He gave and bequeathed unto the said Richard Arthur, the sum of £10. He gave and bequeathed unto his said wife all his household furniture, plate, linen, china, and every other article in the house, for her own separate use; and also all bonds, bills, monies, and securities, and all his stock, profits in trade, implements and utensils in trade, together with all leaseholds and personal effects whatsoever and wheresoever. He gave and bequeathed unto his executor and executrix, or the survivor of them, towards the bringing up his children, and placing out for their advantage any monies that might or could be spared out of trade, for the benefit of his children, and the survivors of them, till the youngest child arrived at the age of twenty-one years, and then it was his will, and he directed, that what property might, at that time, remain in the hands of his said executor and executrix, or the survivor of them, if any property be by them laid out in government securities, that the whole of such securities, and all other property arising from the profits of his trade or otherwise, be equally divided between his surviving children and his said wife.

The testator (who was a physic gardener,) died the 22nd August, 1810, and left three children, of the respective ages of six, four, and one.

Mrs. Killick, in October, 1816, married to the defendant Newman.

The children were maintained by Mrs. Newman till her second marriage, and afterwards by herself and husband.

It appeared that the testator, before his death, had incurred heavy expenses, on account of his long illness, and on account of a law suit; and, on his death, did not leave sufficient to pay the whole of his debts, or to carry on his business.

Mrs. Newman, after the testator’s death, paid off his debts so far as the assets went, and, with the assistance of her friends, paid off the remainder, and was enabled to carry on the business of her late husband, out of which she supported herself and children. She continued, part of the time, to cultivate the land occupied by her husband, as well as employed the same workmen: she also took other lands.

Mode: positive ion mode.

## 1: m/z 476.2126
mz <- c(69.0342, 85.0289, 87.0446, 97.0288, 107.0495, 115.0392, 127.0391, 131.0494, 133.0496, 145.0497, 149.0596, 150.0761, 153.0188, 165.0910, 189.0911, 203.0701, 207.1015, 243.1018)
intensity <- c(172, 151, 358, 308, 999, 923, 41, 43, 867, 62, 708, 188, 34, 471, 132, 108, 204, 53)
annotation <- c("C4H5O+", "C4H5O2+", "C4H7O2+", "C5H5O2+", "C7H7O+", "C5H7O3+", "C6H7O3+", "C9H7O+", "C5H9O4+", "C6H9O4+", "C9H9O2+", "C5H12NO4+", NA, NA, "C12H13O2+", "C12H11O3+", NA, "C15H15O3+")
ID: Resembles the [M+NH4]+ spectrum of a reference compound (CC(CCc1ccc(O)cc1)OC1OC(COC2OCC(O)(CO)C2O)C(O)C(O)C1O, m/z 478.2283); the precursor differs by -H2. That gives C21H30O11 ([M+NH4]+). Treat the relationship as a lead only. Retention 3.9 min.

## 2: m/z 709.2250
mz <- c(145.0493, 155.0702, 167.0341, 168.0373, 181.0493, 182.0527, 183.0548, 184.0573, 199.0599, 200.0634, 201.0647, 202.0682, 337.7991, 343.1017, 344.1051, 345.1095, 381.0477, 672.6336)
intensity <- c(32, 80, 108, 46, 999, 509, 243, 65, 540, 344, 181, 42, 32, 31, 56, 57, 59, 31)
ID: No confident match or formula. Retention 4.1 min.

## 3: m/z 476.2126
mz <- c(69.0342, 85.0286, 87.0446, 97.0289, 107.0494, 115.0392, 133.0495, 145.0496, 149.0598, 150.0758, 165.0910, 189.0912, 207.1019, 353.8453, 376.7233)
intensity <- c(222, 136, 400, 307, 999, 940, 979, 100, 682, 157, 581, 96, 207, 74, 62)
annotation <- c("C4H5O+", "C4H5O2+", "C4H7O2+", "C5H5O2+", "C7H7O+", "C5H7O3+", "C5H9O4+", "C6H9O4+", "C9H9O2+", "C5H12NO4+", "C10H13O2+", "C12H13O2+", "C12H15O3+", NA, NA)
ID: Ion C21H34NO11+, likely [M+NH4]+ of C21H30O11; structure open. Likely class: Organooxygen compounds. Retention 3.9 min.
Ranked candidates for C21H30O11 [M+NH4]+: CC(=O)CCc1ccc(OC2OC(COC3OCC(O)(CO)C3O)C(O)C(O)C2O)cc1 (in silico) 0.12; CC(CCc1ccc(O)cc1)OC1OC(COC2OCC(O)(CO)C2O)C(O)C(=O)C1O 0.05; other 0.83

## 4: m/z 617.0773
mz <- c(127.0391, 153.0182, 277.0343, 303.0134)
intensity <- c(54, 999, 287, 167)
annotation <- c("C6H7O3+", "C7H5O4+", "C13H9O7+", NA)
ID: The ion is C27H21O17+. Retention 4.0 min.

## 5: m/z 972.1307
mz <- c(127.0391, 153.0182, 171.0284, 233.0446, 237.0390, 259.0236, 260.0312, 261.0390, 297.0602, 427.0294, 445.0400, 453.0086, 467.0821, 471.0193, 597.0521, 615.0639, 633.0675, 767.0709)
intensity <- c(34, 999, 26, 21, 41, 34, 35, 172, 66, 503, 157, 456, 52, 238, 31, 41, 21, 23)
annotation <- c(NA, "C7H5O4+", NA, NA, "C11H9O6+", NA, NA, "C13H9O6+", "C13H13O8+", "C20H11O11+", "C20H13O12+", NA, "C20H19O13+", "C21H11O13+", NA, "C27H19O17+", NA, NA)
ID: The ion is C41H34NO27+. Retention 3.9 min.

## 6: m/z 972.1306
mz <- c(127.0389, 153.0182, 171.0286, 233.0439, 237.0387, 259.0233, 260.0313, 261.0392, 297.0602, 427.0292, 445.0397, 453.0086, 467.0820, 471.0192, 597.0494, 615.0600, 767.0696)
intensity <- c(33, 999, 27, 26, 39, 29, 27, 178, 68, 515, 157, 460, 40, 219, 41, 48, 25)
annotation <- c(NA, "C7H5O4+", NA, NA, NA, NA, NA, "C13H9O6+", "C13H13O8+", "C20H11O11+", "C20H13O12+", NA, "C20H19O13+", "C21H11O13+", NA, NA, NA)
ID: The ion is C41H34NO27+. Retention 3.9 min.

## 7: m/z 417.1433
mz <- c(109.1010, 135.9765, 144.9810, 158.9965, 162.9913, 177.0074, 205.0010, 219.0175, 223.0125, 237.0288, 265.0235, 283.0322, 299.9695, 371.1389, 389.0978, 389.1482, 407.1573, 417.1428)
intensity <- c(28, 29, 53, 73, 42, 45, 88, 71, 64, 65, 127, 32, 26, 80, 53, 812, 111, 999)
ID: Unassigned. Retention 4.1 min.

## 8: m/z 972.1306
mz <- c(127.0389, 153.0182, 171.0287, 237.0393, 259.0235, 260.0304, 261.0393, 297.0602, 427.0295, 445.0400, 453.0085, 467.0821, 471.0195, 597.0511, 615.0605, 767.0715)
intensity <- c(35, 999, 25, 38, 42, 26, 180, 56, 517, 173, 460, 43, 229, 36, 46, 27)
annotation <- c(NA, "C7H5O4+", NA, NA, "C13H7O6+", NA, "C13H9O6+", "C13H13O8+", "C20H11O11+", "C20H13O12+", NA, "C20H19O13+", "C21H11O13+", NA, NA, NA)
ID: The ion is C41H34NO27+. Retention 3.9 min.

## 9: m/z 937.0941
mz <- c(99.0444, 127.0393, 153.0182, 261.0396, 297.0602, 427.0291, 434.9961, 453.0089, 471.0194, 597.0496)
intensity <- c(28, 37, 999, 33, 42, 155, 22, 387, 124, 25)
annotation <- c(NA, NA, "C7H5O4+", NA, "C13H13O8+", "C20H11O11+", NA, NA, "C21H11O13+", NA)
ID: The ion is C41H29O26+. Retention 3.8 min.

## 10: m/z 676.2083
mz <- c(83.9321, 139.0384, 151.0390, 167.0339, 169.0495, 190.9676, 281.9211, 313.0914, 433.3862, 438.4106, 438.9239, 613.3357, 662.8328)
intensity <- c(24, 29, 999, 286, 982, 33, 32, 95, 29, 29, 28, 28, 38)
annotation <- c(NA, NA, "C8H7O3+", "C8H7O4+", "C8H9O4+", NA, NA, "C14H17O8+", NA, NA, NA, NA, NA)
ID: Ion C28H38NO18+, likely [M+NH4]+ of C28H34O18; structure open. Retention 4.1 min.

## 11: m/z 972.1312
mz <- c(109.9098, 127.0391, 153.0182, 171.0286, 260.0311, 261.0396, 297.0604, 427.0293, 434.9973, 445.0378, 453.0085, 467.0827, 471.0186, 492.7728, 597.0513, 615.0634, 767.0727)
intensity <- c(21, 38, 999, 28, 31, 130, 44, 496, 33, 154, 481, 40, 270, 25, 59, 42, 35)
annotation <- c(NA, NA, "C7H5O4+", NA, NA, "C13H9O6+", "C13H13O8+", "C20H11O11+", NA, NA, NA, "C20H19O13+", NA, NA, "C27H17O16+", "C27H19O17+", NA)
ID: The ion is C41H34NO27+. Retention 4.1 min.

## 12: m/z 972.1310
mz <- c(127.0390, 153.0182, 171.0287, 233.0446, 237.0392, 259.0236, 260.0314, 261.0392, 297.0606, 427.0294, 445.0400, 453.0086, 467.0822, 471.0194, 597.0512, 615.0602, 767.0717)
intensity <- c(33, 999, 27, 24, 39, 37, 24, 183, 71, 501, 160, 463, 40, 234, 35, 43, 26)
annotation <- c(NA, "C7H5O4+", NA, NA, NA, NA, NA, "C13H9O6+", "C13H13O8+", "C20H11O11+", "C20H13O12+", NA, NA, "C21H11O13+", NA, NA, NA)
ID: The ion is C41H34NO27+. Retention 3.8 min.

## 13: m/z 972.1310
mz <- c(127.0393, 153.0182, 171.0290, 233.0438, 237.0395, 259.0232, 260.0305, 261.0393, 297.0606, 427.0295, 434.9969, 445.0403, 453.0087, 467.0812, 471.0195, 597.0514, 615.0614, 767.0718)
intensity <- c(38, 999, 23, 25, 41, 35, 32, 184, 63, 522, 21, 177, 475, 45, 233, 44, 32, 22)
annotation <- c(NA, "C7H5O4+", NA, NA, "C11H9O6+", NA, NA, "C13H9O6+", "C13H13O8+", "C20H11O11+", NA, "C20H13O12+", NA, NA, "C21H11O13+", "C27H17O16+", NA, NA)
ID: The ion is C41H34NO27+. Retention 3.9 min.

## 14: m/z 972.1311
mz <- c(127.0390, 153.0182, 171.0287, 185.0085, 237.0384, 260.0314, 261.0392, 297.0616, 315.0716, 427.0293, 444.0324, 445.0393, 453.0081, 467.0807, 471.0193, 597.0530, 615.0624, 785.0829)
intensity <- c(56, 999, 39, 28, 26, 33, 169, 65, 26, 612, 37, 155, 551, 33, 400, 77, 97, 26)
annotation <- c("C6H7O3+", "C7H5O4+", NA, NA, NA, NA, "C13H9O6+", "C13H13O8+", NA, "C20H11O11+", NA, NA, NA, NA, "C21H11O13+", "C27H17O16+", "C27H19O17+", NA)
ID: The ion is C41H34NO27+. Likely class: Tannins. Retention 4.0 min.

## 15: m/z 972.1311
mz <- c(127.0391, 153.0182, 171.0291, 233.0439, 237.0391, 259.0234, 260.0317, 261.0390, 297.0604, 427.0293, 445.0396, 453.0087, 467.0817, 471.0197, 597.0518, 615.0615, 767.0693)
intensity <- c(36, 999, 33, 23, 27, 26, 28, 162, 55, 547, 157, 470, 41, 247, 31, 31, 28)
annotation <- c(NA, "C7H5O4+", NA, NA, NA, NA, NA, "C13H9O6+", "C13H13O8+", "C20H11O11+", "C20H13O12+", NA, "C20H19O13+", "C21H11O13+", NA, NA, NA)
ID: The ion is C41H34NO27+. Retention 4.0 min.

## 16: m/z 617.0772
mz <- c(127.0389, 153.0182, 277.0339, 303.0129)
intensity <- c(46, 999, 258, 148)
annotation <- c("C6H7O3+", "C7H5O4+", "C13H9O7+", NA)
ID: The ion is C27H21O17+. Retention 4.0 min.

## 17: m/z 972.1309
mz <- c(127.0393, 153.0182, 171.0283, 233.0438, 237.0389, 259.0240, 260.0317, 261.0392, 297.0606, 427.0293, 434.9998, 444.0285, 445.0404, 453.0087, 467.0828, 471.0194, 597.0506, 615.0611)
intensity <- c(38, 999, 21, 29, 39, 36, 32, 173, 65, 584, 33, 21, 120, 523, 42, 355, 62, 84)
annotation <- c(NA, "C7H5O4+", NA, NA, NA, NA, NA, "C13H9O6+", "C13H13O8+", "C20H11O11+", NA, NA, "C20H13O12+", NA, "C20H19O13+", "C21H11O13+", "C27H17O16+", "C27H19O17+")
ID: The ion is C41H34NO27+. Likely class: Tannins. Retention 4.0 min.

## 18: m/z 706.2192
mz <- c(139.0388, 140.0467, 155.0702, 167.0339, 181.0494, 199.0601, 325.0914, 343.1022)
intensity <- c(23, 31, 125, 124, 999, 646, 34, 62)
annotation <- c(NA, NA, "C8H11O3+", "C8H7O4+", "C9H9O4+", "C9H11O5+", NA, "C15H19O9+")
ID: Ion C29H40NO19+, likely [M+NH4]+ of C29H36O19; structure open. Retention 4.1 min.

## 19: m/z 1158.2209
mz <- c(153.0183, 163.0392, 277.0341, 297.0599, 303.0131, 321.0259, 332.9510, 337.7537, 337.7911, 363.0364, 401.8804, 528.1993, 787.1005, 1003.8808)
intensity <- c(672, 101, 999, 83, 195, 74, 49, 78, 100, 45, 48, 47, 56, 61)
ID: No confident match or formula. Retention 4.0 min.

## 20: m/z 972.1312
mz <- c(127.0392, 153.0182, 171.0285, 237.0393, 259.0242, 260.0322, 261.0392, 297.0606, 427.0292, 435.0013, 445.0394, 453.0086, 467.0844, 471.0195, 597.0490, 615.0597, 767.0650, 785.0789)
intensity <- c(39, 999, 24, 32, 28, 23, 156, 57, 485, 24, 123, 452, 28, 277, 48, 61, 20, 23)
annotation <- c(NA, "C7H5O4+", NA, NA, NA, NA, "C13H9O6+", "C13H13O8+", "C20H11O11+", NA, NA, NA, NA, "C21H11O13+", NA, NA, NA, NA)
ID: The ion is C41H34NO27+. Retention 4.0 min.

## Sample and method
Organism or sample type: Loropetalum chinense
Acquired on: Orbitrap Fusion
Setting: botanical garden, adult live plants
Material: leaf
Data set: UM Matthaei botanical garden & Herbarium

The question was, what interest the wife and children respectively took in the business.

It was contended, that Mr. and Mrs. Newman carried on the trade as trustees for herself and children.

On the other hand, it was contended, that every thing was given to the wife, except what might be spared out of the trade; and that even supposing that not to be the construction of the will, yet, as she had borrowed money for the purpose of paying the testator’s debts, and also for carrying on the business, which otherwise must have been discontinued, she had obtained a right, as a purchaser, to the trade, exclusively of the children, and that, at law, the widow might have pleaded plene administravit. Chaltner v. Bradley.

In answer to which, it was contended, that Mr. and Mrs. Newman could not have become purchasers of the trade, which was trust property.

The Master Of The Rolls said, the difficulty occurred in the wording of the will. It appeared that the testator had had great confidence in his wife, and he gave her the whole management of the business. It was contended, that that business would have been at an end, had not the wife borrowed money for the purpose of carrying on the trade.